Just let the older guys know, but a lot of stupid stuff happens.

Um, for sure, in, in that environment, you know, you’re on a team…

you’re you’re, you’re… with any team, but I think with hockey, you see the guys every day, you’re with the guys every day, you’re traveling lots.

You’re in hotels.

You’re…  so you’re you’re, you got 20 or 22 teenage kids together all the time.

They’re going to start to do stupid things, teenage boys, they  just are.

So you know, you’re done not much to do other than play hockey and be in the hotel and on the bus.

And, you know, you could only uh, fight each other, wrestle so much,

um, that environment is going to lead to some stupid stuff.

So I think, yeah, I, uh, at least everybody’s much more aware now in making sure that guys, uh, energies that are directed in a more appropriate, uh, directions.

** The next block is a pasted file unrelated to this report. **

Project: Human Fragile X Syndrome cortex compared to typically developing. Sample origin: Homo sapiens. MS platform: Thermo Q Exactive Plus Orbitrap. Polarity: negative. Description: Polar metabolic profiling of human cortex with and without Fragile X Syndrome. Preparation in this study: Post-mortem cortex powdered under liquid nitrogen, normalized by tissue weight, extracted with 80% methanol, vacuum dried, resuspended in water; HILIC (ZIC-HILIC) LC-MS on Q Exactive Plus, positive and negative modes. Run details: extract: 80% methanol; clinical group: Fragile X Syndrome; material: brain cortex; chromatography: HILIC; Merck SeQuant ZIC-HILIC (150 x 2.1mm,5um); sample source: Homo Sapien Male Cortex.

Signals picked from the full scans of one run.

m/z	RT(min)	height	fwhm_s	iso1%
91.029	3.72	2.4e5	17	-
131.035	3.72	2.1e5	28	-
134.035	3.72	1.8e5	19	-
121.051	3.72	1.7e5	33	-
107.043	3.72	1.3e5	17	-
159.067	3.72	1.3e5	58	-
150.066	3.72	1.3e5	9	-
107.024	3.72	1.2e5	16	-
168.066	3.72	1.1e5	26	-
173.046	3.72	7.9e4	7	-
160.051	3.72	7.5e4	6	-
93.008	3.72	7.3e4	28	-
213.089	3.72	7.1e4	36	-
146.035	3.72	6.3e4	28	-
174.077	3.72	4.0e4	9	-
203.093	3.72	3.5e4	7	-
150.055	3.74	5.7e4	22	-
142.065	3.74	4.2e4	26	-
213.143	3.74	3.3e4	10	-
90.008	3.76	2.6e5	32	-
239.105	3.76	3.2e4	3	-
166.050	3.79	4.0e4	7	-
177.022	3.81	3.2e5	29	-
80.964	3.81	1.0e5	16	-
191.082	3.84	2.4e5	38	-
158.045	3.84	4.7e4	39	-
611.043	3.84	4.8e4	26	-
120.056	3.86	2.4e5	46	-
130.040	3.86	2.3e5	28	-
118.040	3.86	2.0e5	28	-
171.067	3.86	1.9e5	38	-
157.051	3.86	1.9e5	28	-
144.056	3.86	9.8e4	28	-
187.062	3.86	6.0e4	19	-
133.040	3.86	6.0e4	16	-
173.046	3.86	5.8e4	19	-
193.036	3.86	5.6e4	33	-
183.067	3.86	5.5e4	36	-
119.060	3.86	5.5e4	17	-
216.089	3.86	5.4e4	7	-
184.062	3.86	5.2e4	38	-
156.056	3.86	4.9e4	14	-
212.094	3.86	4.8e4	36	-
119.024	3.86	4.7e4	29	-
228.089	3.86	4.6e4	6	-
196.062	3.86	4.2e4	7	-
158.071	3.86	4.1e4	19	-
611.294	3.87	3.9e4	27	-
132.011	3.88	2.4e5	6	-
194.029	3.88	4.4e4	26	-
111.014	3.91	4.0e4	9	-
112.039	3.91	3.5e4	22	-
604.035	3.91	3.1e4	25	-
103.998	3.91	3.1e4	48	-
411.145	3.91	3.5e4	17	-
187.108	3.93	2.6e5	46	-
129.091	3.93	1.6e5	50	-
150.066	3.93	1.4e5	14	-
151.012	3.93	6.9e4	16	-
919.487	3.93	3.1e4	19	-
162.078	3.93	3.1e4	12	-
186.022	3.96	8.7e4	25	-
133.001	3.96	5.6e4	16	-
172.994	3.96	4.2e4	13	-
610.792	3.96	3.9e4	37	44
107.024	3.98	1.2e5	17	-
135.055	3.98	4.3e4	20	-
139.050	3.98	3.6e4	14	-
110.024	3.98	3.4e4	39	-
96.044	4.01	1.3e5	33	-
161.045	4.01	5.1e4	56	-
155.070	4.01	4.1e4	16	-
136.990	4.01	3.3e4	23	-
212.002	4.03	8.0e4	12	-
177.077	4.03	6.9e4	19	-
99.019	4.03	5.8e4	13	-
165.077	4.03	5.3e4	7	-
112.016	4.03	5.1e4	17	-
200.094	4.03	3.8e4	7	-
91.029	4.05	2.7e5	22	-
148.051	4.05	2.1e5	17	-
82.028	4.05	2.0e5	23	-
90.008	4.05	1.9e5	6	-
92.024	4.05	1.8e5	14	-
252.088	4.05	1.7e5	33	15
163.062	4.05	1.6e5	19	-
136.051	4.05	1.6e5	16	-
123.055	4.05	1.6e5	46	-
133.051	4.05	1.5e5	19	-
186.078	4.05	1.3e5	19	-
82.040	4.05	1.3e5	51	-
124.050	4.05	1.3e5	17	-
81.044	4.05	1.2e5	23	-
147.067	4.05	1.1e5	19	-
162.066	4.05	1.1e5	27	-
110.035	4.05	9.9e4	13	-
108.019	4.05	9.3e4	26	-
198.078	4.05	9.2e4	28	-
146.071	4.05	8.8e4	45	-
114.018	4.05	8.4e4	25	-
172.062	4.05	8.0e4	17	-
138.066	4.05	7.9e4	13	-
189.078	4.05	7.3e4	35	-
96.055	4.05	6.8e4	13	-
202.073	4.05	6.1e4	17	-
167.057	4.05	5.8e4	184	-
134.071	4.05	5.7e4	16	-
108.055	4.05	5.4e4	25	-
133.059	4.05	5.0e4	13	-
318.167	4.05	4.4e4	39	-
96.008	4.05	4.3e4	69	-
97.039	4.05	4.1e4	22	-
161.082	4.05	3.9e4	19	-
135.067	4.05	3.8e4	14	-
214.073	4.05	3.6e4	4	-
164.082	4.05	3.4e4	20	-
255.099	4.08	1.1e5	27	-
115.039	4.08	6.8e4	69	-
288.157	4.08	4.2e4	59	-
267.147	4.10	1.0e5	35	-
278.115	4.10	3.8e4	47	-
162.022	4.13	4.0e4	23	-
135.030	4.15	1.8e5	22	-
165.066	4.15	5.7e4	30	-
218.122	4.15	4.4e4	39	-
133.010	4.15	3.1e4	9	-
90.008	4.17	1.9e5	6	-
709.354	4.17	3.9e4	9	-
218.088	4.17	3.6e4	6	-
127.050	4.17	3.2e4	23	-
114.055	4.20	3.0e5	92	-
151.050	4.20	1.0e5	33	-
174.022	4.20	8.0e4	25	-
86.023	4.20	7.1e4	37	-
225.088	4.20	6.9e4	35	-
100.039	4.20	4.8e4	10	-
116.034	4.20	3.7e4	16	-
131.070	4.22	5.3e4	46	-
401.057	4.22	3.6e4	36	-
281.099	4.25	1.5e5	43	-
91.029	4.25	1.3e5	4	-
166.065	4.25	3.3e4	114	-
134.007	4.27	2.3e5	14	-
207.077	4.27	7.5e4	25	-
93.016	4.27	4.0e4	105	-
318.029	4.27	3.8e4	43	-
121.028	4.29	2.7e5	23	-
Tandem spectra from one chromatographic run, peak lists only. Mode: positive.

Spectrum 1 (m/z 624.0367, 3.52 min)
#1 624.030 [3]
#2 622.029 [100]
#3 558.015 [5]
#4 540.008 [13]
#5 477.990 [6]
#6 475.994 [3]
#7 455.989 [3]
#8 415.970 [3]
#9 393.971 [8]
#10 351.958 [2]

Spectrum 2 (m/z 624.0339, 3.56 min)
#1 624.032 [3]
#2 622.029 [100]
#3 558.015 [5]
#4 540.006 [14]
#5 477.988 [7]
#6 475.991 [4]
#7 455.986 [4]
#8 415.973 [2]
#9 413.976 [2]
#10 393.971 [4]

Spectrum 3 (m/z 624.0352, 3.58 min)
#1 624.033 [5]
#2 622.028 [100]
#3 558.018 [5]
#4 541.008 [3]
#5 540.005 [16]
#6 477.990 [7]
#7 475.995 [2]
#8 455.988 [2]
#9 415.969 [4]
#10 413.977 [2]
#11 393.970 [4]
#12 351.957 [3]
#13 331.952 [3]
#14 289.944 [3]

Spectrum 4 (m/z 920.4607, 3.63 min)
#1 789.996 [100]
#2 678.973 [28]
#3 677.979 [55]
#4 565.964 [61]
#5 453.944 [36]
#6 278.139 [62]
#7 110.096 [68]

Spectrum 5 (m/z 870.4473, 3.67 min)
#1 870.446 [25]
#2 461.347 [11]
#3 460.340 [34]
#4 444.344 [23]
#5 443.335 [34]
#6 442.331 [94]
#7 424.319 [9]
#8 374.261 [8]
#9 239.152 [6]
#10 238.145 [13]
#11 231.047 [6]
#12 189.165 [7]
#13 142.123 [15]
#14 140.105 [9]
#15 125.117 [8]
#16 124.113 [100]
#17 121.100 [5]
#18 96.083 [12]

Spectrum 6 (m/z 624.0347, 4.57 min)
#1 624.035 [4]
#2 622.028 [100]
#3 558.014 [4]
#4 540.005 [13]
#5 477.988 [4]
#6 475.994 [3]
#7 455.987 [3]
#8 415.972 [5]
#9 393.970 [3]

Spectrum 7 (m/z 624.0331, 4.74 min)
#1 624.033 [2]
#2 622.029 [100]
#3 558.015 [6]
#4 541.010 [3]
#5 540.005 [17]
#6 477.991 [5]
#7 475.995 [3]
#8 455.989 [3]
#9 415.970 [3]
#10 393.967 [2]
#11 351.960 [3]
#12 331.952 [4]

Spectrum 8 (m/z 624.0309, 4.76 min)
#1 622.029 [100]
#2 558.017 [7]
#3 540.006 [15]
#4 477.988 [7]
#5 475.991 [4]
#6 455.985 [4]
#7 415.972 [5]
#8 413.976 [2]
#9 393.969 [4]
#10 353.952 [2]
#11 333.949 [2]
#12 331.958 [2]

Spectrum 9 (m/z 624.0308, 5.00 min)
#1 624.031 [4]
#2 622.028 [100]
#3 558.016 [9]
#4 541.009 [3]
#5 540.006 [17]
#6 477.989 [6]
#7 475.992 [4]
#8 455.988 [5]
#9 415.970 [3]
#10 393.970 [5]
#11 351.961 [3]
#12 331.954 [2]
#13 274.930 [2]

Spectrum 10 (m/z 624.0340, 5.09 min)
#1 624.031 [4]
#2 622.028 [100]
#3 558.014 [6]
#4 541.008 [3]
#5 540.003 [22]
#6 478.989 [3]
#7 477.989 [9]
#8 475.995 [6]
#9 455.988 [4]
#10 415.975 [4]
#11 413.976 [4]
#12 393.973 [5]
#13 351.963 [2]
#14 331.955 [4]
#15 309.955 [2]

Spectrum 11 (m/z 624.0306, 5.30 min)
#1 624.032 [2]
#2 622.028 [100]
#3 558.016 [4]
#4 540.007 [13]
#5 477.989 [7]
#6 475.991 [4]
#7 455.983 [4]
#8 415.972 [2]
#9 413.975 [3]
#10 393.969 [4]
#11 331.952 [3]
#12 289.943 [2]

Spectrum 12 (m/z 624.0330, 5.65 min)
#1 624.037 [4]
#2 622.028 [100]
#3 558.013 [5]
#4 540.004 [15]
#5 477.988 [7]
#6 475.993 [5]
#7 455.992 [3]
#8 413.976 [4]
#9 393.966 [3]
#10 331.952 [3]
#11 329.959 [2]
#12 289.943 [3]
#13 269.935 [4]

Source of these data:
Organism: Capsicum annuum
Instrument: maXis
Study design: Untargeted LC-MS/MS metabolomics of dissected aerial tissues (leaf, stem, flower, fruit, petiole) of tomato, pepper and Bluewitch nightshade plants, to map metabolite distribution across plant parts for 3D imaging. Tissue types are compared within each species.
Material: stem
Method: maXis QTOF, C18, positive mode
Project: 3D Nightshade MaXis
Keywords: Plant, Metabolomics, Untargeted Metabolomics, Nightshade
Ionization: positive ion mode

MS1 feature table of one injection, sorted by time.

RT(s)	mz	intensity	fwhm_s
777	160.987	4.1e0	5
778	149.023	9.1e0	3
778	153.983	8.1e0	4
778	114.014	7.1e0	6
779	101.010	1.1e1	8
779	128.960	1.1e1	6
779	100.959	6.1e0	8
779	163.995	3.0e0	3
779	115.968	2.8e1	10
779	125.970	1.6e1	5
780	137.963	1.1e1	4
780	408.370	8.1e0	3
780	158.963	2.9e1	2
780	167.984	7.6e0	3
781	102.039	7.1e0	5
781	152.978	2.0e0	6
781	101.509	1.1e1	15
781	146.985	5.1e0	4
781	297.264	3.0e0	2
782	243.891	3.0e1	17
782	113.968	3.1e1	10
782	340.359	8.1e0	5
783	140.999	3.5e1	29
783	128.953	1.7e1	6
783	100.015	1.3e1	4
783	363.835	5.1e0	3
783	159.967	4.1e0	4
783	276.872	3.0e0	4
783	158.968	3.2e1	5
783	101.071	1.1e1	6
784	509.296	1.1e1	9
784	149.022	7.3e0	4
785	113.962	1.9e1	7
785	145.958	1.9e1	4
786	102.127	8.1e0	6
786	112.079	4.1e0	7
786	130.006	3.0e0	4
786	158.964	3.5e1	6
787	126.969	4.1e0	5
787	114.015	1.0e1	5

Elizabeth: Safe directions. Yeah.

Especially with… everyone has a camera in their pocket these days.

So I feel for, you know, these kids, these kids who, are filmed doing things that may jeopardize…

Mark: yeah.

I actually, yeah, I know.

I think you still hear about stupid stuff that happens, but I suspect that there’s a lot less of it now for that reason that everybody is a lot more aware of what everybody else is doing.

And back in the day, like growing up.

I don’t think people… parents didn’t know what we were doing most, you know, you’re just off doing stuff with your friends, uh, you know, your coaches and seeing what you’re doing on social media.

Yeah.

You’re just off doing stuff.

So I suspect that in general, uh, behavior is better now on all in all environments, um, for, with kids.

Anyway, I think, I don’t know that, but I just get that sense.

Just because of that reason that before don’t be really knew what kids were doing, mostly

Elizabeth: I’m just… I was out

Mark: Just out. Just, yeah. Yeah.

Elizabeth: So, um, to finish, um, do you have any advice, maybe someone watching is thinking about a sports career and of course your son, Kyle is playing hockey.